“I think what I do — it’s very Pollyanna, it’s very funny to say this — [I think] that thing, what would Jesus do? What would He do? He would love,” she told HuffPost Live’s Ricky Camilleri in an appearance to promote her new live album “Coming Home.”
The Broadway star emphasized in the interview her love for all people and all her fans regardless of their race or sexuality. Chenoweth did say, “unless they’re just hateful, and then I don’t like them. […] The greatest gift we can give ourselves is to love each other,” she said. “I happen to not think being gay is a sin, [and] I have a really tough time with people who judge people for their sexuality.”
Earlier this year, the Tony and Emmy-winning actress joined many celebrities in the Human Rights Campaign Americans for Marriage Equality effort. The 46 year-old shot a video in support of the campaign and also sang with composer Andrew Lippa in “I Am Harvey Milk” at New York’s Lincoln Center. Her support for the LGBT community was shared by other public figures including Anthony Bourdain, Tony Hawk and Susan Sarandon.
“If it was a sin to be short, what would I do? Well, I’d be right on the hell bus. I don’t believe God makes mistakes, and that includes a person’s sexuality,” she told Piers Morgan. Chenoweth has a very honest and candid attitude towards her appreciation of her gay fans. As The Huffington Post points out, “Kristin Chenoweth doesn’t find her commitment to her faith and her support for the gay community to be mutually exclusive.”
It’s very refreshing when a person with a strong public image can proudly stand by human rights and the LGBT community.
Okay, LGBT Pride month is way gone, I get it. But being reminiscent of summer and all the courageous and inspiring LGBT people I have in my life, I found some interesting facts about LGBT Pride and the community at large that may be new news to some of you. The formation of LGBT Pride has more roots than one might expect. Here are five facts you may have never heard about LGBT Pride:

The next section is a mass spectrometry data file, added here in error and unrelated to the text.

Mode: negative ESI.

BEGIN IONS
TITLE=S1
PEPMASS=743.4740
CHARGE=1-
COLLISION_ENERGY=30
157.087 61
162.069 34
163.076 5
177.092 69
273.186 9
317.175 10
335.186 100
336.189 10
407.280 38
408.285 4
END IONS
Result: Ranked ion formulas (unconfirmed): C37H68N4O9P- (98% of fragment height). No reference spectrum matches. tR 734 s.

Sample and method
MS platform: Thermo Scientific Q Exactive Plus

- In the early morning hours of June 28th in 1969, police raided New York’s Greenwich Village bar, the Stonewall Inn. Although the NYPD was raiding many places at this time, it was the first time queer people stood up to them. With the entire bar’s patronage and over a hundred spectators outside, they decided that was enough.
- Stonewall Inn, like a majority of the city’s gay bars, was owned and being run by the New York Mafia. Because any place that sold alcohol to gay customers was at risk of having its liquor licenses revoked, mobsters would pay off the police so they could monopolize this lucrative niche market.
- Another great thing came from a gay bar but in LA two years earlier. Police raided the Black Cat Tavern and the patrons fought back and eventually began to protest. But two of the patrons were so enraged they started up what became one of the largest LGBT magazines, The Advocate.
- The Greek Lambda symbol was also a commonly used Gay Rights symbol prior to the Rainbow Flag.
- The first ever rainbow flag made its debut at the San Francisco Pride Parade in 1978. San Francisco artist Gilbert Baker designed it. The colors represent: Hot Pink (sexuality), Red (life), Orange (healing), Yellow (sunlight), Green (nature), Turquoise (magic/art), Blue (serenity/harmony) and violet (spirit).